Teaching phonics to young children can be challenging for parent and educators. A well designed set of lesson plans will help keep phonics lessons focused and effective. In this article, we will explore the methods and aspects of phonics that should be covered when teaching a child.

1. Letter-Sound Associations

Parents must teach children to assign sounds to letter combinations like “Ba”, “Be”, “Bi”, “Bo” and “Bo”. The possible combinations of consonants and vowels are tremendous, so it would be impossible to cover all of them. However, educators should at least aim to teach their children all the basic consonant + vowel combinations. For a start, teaching the letter sound associations would have to be done by drills or rote learning. On KidsEnglishCollege™ we have a great tool to get you started. We recommend allowing children to pick up more advanced letter combinations like triple letter syllables as a part of their learning instead of through rote or drills.

2. Isolating Sounds

Children must be taught to break up words into natural syllables. After children are able to break up words, they should be encouraged to independently associate sounds to the syllables they have identified. It is best to use words they are already able to pronounce for this exercise, as it gives them some opportunity to guess the correct letter sound associations after they get the first syllable correct. When learning phonics, there are often no “correct” ways to break up words.

For example breaking up the word “cat” into “c” + “at” or “ca” +”t” will give the same pronunciation of the final word. The child must be encouraged to explore and experiment on his or her own.

3. Suffix Sight Identification

Parents have to help their children understand the special relationship vowels have with consonants and how some standard combinations of vowels and consonants will almost always give the same sound when added to the end of any word such as “ath”, “at” and “and”. Being able to identify these by sight, will enable a child to read faster.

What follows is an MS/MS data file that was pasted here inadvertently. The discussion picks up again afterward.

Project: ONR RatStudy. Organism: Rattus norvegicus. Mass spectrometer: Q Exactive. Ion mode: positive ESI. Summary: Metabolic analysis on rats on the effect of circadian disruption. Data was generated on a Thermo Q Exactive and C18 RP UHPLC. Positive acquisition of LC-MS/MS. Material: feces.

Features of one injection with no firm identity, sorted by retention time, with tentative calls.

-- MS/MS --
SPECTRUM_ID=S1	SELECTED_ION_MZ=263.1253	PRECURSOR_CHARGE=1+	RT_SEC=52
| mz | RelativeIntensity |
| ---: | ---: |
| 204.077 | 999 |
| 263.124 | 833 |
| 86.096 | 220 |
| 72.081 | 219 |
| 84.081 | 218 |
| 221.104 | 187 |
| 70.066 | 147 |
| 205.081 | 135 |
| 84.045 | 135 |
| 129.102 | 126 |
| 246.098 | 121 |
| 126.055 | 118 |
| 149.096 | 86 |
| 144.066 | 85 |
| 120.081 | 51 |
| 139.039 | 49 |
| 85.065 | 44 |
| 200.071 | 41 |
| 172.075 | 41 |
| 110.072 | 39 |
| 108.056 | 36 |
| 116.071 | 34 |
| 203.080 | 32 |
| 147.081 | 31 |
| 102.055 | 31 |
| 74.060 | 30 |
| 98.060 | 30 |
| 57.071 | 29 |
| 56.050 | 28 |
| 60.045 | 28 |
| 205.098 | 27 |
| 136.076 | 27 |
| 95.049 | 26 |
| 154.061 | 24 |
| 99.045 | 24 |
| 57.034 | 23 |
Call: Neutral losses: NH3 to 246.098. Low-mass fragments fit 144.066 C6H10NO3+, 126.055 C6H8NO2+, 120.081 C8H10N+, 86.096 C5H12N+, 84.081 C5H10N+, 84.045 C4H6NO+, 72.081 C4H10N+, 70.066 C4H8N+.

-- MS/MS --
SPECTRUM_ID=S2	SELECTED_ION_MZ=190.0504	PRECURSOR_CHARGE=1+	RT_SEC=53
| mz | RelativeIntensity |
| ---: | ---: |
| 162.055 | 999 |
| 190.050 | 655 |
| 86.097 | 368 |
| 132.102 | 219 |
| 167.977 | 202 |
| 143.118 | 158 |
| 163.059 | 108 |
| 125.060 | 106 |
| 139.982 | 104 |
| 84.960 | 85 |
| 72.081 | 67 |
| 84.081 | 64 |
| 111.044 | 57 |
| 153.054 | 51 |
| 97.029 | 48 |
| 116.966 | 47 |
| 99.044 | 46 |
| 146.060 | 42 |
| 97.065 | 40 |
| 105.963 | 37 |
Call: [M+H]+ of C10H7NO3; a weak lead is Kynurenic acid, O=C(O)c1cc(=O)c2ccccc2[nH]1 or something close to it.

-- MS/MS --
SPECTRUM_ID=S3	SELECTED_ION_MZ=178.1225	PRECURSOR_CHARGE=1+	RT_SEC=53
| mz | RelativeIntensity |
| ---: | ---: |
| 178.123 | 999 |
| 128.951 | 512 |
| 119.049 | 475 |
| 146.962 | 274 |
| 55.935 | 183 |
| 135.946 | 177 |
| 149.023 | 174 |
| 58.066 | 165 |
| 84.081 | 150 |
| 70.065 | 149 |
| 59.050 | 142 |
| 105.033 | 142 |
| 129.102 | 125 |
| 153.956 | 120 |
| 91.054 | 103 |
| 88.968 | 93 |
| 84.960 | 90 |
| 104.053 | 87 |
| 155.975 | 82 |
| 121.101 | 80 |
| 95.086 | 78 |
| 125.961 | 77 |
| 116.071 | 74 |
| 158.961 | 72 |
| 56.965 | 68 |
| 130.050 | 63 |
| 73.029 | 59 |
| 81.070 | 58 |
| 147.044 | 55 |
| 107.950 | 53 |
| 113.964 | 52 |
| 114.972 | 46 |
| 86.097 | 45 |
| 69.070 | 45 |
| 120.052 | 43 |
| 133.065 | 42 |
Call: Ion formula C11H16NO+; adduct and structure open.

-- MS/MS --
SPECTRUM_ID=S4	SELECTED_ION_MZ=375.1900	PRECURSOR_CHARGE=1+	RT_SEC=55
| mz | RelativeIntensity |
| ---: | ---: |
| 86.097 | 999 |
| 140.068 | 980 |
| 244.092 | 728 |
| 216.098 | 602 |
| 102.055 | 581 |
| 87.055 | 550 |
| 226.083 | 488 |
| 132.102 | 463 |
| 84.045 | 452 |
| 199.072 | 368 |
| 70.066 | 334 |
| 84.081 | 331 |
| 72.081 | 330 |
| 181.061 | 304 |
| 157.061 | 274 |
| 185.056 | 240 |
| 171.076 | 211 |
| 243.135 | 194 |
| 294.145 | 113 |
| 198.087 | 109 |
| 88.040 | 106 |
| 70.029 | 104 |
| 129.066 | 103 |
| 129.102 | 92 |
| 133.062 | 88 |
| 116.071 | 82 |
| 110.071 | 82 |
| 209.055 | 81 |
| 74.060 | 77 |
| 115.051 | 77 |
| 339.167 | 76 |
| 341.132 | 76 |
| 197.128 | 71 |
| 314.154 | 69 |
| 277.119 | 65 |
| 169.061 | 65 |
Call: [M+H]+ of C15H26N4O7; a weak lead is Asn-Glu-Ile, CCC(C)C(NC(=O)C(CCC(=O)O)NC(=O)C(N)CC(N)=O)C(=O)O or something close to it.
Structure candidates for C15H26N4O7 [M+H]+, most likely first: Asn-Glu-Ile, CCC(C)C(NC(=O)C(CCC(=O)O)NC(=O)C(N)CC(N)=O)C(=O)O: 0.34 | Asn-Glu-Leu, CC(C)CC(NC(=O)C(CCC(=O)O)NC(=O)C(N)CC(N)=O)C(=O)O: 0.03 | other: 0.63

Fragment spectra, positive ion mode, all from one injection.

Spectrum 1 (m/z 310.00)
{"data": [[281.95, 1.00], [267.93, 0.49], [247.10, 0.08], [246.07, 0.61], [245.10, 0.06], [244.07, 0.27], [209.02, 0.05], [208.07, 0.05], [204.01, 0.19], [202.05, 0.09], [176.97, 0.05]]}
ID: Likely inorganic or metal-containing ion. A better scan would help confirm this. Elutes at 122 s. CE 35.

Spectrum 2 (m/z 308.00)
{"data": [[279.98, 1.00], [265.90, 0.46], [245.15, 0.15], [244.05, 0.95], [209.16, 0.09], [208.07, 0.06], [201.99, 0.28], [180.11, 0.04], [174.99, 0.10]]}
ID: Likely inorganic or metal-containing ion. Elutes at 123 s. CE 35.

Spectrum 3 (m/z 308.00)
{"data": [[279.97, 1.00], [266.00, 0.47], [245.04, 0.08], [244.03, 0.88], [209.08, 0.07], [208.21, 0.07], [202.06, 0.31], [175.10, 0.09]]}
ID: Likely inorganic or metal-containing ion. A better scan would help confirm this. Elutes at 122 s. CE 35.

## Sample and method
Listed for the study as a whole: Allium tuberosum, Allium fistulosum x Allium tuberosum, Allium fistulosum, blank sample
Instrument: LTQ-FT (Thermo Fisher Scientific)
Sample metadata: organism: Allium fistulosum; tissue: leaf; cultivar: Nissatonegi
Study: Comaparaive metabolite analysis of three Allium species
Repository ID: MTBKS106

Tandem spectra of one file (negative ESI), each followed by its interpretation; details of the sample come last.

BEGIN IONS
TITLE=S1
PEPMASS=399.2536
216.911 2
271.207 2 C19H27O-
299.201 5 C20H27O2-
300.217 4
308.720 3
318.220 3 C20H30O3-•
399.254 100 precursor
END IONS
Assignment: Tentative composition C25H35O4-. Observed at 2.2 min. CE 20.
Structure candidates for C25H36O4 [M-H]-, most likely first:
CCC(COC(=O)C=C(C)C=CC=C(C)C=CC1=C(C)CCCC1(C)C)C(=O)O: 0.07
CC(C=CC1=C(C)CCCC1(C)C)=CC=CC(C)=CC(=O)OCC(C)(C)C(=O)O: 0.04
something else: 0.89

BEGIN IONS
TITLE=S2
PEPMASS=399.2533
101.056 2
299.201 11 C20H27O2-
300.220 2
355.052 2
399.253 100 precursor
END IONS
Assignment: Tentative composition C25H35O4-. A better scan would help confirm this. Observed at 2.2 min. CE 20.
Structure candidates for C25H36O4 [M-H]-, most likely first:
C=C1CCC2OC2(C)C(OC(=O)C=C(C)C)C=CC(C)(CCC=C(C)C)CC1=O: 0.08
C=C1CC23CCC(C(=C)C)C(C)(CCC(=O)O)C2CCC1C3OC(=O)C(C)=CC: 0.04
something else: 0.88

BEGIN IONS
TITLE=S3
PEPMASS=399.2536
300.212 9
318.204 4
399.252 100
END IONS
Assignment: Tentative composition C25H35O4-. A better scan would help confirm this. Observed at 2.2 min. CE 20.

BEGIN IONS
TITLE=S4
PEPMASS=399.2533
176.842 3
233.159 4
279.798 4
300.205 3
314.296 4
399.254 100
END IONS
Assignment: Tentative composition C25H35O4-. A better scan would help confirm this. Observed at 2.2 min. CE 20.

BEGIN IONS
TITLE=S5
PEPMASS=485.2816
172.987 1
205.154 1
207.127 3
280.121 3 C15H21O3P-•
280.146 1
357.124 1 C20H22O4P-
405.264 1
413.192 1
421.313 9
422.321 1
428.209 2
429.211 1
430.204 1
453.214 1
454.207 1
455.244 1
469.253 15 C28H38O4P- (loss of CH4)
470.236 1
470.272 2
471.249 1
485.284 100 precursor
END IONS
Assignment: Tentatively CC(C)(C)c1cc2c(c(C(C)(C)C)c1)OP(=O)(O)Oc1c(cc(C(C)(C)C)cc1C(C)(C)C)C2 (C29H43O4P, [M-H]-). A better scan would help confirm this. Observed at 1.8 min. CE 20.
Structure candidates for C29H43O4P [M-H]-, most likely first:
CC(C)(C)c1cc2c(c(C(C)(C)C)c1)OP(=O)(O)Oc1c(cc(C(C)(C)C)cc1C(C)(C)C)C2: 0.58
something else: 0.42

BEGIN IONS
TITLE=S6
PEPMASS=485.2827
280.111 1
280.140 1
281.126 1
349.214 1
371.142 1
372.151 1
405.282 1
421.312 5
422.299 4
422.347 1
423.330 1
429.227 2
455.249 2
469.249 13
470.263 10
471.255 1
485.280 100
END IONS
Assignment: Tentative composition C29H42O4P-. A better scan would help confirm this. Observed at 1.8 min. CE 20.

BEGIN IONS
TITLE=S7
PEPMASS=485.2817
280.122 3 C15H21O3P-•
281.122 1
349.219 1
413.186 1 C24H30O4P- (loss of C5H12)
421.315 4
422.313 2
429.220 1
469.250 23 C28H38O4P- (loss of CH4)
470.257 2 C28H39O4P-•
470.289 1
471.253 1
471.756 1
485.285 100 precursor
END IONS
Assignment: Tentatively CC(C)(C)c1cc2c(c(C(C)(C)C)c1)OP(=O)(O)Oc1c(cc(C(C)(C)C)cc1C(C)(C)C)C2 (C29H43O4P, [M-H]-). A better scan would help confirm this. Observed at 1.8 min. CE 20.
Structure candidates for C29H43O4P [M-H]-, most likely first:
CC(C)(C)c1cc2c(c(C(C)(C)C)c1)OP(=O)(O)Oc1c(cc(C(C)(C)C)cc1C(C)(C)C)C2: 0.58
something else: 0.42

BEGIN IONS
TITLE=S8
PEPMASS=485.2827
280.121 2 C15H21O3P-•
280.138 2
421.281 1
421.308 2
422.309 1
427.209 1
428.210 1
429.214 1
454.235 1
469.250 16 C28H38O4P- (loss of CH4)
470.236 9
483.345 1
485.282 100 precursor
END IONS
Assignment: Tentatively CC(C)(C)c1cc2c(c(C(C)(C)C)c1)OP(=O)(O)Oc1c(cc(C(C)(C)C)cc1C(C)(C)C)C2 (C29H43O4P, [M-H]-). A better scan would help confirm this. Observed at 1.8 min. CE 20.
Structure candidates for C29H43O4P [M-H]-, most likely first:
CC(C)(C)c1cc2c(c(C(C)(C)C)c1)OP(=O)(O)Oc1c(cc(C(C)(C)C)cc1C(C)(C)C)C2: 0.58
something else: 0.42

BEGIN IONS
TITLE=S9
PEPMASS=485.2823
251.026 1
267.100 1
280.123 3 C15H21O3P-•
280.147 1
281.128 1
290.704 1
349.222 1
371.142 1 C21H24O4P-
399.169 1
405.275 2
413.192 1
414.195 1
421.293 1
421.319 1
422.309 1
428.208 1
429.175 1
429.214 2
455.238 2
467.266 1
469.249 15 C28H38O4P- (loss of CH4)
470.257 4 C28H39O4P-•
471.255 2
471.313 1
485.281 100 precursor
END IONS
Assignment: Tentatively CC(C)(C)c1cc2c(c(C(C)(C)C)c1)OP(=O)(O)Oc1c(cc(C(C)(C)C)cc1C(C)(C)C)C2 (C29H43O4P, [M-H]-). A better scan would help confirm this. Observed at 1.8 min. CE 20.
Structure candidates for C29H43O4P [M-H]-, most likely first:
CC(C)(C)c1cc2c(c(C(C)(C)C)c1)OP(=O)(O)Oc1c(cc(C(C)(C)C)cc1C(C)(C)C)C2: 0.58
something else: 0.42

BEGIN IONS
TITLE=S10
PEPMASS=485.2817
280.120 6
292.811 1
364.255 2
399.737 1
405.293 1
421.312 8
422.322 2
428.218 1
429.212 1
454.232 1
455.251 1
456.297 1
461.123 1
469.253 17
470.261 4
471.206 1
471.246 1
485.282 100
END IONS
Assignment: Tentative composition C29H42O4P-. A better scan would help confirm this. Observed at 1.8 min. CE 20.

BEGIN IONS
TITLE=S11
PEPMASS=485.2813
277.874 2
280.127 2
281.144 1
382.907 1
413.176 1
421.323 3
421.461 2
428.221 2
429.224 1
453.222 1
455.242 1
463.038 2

4. Silent Letters

Children must be introduced to the concept of silent letters and their influence on how words are pronounced. For example, the most common silent letter is actually “e”, as it appears silently in words like “bake” and “slate”; while the “e” changes the way the word is pronounced, the “e” sound does not actually appear in the word.

5. Homophomes

Children be taught that some words are all pronounced the same such as:

  • dough and doe
  • ewe and you
  • lessen and lesson
  • flu and flew
  • byte and bite

This list can go on and is far from being exhaustive. Homophones are an important part of teaching phonics, and will help children with mastering listening comprehension in future.

6. Irregular Words

Young learners must be taught that some words are not pronounced as they are written. For example, “stomach” is actually pronounced as “sta -muck” and not “sta-much”, but “attach” is not pronounced as “at – tuck”. Unfortunately, there is no formula here and the best way to get accustomed to the differences is through exposure to the language.

7. Double Vowels

Parents should explain to children how they should pronounce double vowels and single vowels when they appear in words. At the same time, educators should teach children to expect many double vowel words to be shortened during actual speech. For example, the “oo” in the word “good” is often not dragged out when spoken, but the “oo” in doodle usually is.

The way words get pronounced can change depending on whether US or US English is being spoken. In fact, there are several other forms of English that have their own peculiarities in phonics. Accents may also affect the pronunciation or words and letter sound associations. So it can be said that the rules of English phonics are not exactly cast in stone; children must be encouraged to explore and ask questions to further their mastery of the language.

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